Rolling coverage of the day’s political developments as they happen, including PMQs, the debate on publishing the government’s Brexit impact assessment and the debate on renovating parliament
British beef will be on the menu in China within six months, decades after it was banned during the BSE crisis. Beyond that, the prime minister and her Chinese counterpart had little of note to announce, though both stressed their commitments to a close future trade partnership.
Premier Li Keqiang made encouraging noises about a future British-China trade deal post-Brexit and signalled a new interest in opening up Chinese markets to British agricultural produce.
The Labour motion calling for the Brexit impact report to be given to the Brexit select committee (with a view to publication) will be passed. According to Tory sources, government MPs are being told to abstain – which means the motion will go through unopposed.
This is what Theresa May said in her press conference about “the British dream”. She used the phrase as a key theme in her ill-fated party conference speech last year. Since then she has not said much about the concept, but she may be tempted to revive it in the face of the repeated criticism she has been getting recently about her alleged failure to have an uplifting vision for domestic reform. May said:
On the domestic agenda, if you look at what we’ve been doing over the recent weeks and months, I think that there are many people in the United Kingdom want to ensure that they are their families can achieve the British dream of ensuring that each generation has a better future than the last.
For a lot of young people, that’s about owning their own home, being able to get their foot on the housing ladder. We’ve cut stamp duty for 95% of first time buyers and I’m pleased to say that figures out only last week show that we have seen the highest number of first-time buyers in the last year for a decade.
There are countless examples of people from humble beginnings who make it to the top: who live the British Dream. So we should talk about it. We should embrace it. We should celebrate it. I want everyone to live the British Dream.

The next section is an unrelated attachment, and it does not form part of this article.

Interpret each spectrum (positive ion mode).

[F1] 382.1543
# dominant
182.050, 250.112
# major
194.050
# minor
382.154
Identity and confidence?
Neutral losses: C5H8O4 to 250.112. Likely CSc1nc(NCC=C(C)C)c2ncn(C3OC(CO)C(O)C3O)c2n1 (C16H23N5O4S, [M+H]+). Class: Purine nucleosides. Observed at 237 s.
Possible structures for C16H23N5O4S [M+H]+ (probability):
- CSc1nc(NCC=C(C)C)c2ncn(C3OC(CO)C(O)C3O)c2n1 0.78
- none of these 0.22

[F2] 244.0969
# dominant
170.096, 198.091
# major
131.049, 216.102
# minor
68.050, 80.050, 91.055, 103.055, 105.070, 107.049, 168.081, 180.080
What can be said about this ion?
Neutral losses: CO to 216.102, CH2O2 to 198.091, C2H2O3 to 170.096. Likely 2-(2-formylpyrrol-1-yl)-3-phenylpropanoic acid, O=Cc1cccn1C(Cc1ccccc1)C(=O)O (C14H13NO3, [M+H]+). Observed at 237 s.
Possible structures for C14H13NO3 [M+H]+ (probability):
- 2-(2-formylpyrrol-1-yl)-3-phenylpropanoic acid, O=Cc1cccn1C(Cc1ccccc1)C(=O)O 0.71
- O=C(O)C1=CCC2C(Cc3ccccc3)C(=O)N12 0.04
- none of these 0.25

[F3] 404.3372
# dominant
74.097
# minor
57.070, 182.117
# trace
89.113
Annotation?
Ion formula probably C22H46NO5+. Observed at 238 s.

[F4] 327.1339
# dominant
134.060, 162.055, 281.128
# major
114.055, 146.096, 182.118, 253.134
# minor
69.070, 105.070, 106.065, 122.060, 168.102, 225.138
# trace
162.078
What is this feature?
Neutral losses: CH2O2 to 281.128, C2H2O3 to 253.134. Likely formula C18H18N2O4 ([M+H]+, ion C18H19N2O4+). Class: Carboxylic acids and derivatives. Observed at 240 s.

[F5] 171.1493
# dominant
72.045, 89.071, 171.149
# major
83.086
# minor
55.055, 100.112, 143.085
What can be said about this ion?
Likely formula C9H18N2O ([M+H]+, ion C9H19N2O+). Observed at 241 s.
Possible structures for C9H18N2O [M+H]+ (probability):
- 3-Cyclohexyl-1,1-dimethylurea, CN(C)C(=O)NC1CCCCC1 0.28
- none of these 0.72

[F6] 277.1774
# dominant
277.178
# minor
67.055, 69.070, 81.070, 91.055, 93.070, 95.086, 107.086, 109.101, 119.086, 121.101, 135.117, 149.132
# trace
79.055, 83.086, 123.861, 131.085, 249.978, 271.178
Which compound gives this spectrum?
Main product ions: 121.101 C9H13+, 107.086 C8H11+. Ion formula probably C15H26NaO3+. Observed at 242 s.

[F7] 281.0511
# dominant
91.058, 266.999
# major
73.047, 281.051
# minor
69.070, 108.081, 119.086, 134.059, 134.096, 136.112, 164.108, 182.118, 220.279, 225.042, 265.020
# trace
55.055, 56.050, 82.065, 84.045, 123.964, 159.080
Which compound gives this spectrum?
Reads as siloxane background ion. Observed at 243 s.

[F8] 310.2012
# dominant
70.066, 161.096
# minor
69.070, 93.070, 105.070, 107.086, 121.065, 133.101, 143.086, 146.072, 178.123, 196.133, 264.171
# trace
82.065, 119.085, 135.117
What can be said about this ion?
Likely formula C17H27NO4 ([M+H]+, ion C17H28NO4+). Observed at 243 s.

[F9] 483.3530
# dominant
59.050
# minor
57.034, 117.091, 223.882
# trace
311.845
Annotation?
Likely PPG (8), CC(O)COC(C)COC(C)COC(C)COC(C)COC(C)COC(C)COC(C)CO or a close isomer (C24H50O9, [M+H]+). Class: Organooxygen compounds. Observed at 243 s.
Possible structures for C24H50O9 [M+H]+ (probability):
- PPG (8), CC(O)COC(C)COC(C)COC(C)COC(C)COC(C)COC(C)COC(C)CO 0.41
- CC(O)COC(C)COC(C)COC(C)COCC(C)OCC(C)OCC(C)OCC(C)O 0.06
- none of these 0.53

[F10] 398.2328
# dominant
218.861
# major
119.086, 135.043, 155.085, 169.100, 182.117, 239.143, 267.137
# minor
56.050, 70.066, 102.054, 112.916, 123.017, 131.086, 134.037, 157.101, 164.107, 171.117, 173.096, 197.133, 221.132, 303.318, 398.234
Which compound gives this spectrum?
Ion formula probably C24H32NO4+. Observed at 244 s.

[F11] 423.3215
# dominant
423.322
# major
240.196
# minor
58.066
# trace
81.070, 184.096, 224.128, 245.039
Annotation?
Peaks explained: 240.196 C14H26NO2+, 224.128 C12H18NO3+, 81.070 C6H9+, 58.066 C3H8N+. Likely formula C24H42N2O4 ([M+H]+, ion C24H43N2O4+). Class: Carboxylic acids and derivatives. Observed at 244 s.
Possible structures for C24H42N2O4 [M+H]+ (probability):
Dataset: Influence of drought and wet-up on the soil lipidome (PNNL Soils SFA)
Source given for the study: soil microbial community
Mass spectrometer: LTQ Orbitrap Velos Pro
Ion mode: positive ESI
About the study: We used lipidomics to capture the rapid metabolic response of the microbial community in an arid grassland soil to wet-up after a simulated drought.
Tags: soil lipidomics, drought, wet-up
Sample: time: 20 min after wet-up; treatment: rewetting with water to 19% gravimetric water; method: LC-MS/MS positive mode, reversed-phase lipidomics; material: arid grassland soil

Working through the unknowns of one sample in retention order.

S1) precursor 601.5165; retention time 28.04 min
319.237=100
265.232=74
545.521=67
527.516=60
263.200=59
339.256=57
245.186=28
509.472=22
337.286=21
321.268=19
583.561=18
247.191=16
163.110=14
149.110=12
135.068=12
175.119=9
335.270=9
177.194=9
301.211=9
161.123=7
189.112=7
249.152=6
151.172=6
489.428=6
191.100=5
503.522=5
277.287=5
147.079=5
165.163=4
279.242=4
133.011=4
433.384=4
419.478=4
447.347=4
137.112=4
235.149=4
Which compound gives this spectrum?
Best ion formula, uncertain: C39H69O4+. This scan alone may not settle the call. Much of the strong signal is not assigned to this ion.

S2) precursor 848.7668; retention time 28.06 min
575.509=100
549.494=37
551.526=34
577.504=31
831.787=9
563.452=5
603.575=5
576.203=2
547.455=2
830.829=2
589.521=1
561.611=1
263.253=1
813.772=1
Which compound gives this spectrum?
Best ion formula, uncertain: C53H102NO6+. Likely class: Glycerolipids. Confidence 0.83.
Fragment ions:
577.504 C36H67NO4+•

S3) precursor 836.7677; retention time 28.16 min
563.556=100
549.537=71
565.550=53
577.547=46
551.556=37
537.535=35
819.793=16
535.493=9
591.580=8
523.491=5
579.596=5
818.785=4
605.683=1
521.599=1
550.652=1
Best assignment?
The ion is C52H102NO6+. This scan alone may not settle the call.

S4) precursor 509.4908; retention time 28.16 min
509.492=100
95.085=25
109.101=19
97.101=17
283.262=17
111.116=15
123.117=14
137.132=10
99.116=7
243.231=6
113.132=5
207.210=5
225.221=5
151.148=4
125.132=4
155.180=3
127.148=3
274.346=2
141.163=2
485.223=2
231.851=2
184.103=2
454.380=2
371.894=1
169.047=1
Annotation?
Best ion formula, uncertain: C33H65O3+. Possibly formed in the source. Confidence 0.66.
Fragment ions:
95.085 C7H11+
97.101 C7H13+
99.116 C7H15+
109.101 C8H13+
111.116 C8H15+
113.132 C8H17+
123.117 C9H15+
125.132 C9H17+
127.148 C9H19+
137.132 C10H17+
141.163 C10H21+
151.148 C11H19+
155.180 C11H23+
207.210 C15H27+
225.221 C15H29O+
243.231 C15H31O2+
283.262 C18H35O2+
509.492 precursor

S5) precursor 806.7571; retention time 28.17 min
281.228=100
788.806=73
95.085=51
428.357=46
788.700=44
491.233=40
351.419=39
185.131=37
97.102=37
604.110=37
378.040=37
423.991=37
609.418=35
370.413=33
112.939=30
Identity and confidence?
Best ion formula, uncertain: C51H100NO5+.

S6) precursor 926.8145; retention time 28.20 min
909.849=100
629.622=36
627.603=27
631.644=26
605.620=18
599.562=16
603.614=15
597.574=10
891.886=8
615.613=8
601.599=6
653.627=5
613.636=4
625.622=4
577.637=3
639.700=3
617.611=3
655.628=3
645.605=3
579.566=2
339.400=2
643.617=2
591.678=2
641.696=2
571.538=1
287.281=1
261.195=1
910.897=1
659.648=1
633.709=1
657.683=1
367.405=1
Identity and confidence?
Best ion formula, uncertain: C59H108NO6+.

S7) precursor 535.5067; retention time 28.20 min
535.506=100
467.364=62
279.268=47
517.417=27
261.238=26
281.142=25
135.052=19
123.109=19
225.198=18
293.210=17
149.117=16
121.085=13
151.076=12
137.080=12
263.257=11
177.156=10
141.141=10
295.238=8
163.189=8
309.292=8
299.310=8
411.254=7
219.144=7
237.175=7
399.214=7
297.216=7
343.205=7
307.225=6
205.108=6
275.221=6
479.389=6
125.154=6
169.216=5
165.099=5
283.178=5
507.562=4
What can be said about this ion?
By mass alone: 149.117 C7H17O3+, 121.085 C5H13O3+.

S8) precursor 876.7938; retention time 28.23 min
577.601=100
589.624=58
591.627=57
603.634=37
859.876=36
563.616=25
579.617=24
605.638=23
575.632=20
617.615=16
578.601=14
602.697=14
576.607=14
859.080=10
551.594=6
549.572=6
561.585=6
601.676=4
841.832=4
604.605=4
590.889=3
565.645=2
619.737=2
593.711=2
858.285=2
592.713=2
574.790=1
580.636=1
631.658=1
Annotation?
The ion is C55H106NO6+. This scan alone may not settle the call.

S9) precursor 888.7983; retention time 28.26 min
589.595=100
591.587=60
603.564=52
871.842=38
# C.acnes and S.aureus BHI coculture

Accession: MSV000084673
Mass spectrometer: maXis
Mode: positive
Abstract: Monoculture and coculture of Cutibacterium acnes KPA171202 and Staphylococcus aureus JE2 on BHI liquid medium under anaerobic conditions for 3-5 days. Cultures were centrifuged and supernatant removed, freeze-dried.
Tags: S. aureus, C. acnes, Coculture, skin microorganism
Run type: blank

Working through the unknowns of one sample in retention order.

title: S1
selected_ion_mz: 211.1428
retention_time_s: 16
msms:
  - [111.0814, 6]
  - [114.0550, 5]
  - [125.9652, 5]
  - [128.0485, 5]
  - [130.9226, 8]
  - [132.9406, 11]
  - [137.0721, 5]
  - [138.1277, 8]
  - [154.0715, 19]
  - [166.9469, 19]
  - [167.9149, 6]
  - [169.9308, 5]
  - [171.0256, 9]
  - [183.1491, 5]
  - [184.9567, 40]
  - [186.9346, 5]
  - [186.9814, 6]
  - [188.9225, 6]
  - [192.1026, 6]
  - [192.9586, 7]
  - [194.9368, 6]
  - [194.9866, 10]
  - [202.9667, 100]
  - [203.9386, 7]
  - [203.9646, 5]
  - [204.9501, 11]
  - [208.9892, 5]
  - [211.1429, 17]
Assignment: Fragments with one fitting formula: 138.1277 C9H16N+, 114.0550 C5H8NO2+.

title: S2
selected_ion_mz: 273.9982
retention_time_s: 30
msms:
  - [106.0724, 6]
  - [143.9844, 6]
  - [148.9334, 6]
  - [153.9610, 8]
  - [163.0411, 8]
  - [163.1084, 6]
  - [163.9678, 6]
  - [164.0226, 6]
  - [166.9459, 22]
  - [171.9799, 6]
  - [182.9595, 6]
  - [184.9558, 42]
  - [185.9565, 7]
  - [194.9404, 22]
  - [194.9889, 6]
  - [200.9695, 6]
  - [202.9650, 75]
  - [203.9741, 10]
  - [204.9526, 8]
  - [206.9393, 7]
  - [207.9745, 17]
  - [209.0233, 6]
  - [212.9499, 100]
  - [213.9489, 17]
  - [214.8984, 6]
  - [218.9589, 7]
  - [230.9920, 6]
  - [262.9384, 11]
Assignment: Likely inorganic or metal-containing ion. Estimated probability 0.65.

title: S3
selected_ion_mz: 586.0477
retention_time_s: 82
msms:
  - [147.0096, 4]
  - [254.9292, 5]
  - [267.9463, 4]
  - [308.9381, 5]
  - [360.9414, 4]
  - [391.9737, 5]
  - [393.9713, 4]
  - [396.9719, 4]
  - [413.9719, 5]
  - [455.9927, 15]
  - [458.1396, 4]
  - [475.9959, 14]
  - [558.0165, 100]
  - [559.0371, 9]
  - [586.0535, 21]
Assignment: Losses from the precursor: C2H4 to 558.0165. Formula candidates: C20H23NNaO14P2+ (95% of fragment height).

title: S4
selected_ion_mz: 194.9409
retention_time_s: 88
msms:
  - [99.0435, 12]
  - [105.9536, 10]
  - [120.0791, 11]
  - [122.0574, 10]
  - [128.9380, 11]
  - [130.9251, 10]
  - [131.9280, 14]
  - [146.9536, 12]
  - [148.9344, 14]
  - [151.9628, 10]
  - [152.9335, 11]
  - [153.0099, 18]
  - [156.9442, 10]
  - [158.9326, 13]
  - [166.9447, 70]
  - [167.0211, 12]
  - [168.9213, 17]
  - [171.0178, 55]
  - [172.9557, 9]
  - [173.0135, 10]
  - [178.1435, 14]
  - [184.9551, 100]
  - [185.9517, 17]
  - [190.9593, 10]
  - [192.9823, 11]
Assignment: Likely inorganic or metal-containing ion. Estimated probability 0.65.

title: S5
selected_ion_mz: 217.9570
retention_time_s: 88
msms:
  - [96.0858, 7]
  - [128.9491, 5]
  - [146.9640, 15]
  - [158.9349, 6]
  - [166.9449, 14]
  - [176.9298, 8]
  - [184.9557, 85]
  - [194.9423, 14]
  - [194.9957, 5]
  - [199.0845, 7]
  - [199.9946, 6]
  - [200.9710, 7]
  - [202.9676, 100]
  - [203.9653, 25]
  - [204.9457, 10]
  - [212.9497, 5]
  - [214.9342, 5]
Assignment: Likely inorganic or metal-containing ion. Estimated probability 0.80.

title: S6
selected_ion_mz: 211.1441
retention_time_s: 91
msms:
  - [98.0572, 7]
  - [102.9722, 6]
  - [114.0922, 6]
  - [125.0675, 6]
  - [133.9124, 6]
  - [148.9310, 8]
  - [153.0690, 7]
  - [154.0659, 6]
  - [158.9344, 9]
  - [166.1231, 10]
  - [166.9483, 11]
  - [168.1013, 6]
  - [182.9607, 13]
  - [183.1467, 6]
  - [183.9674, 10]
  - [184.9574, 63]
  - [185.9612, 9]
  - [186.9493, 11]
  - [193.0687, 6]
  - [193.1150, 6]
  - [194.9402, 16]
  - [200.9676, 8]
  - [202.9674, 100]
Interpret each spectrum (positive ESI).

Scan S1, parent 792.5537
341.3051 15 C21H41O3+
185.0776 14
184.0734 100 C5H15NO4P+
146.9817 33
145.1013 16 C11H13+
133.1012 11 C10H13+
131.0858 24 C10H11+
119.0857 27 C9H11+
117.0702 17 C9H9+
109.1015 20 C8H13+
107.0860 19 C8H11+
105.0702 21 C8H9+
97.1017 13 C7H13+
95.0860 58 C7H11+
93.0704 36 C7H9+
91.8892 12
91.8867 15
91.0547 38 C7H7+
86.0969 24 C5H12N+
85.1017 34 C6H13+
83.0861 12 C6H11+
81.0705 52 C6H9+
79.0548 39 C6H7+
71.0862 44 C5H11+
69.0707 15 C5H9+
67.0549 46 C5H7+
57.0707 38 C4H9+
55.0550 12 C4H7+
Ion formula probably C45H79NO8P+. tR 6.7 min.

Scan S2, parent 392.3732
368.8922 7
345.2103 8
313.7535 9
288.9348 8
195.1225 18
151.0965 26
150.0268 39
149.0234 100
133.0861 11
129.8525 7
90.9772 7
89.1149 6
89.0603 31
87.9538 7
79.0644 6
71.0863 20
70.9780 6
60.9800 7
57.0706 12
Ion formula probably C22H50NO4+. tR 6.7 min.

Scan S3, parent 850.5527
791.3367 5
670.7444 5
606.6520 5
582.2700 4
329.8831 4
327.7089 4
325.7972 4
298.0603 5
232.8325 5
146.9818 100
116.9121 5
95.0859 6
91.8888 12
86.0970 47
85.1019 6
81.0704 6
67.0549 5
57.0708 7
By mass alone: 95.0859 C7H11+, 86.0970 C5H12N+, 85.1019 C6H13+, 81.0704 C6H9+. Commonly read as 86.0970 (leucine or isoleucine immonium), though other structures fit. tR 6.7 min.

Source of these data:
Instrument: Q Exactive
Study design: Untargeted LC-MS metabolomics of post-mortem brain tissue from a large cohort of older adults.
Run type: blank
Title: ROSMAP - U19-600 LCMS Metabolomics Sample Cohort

Because all that should ever drive us is the duty we have to Britain and the historic mission of this party – this Conservative party – to renew the British Dream in each new generation.
That dream that says each generation should do better than the one before it. Each era should be better than the last.
Now there is a question from a Chinese journalist.
Q: What measures will China and the UK take to boost globalisation?
There will be two questions.
The BBC’s Laura Kuenssberg goes first.
Theresa May is speaking now. She says it may be winter, but she has had the warmest of welcomes.
She says she is committed to intensifying the golden partnership with China.
Li Keqiang says China will open its markets to the UK, including for agriculture products.
On Brexit, Li say this is a situation both countries face. But bilateral relations have been going forward, and that will not change because of Brexit, he says.
The press conference in Beijing is starting.
Li Keqiang, the Chinese prime minister, starts by describing what he and Theresa May talked about at their meeting earlier.
Here are some pictures from Theresa May’s China trip.
When prime ministers embark on major trips abroad, they expect to spend a few days focusing on foreign relations. But invariably domestic politics catches up with them (not least because they take lobby journalists with them who are much more interested in Westminster than abroad – they are paid to be) and so when Theresa May holds a press conference in Beijing this morning, she is likely to be grilled about leadership and Brexit.
Today Labour will use a Commons vote to try to get the government to publish the Brexit impact report that Steve Baker, a Brexit minister, was so scathing about yesterday. Baker might not think much of its conclusions, but another minister, the justice minister Phillip Lee, used Twitter last night to urge May to rethink her Brexit strategy in the light of what the secret report says. He implies she should reconsider her decision to rule out keeping the UK in the single market or the customs union.
The next phase of Brexit has to be all about the evidence. We can’t just dismiss this and move on. If there is evidence to the contrary, we need to see and consider that too. https://t.co/A0MeP9BCJr. 1/3
But if these figures turn out to be anywhere near right, there would be a serious question over whether a government could legitimately lead a country along a path that the evidence and rational consideration indicate would be damaging. This shows the PM’s challenge…2/3
The PM has been dealt some tough cards and I support her mission to make the best of them. It’s time for evidence, not dogma, to show the way. We must act for our country’s best interests, not ideology & populism, or history will judge us harshly. Our country deserves no less 3/3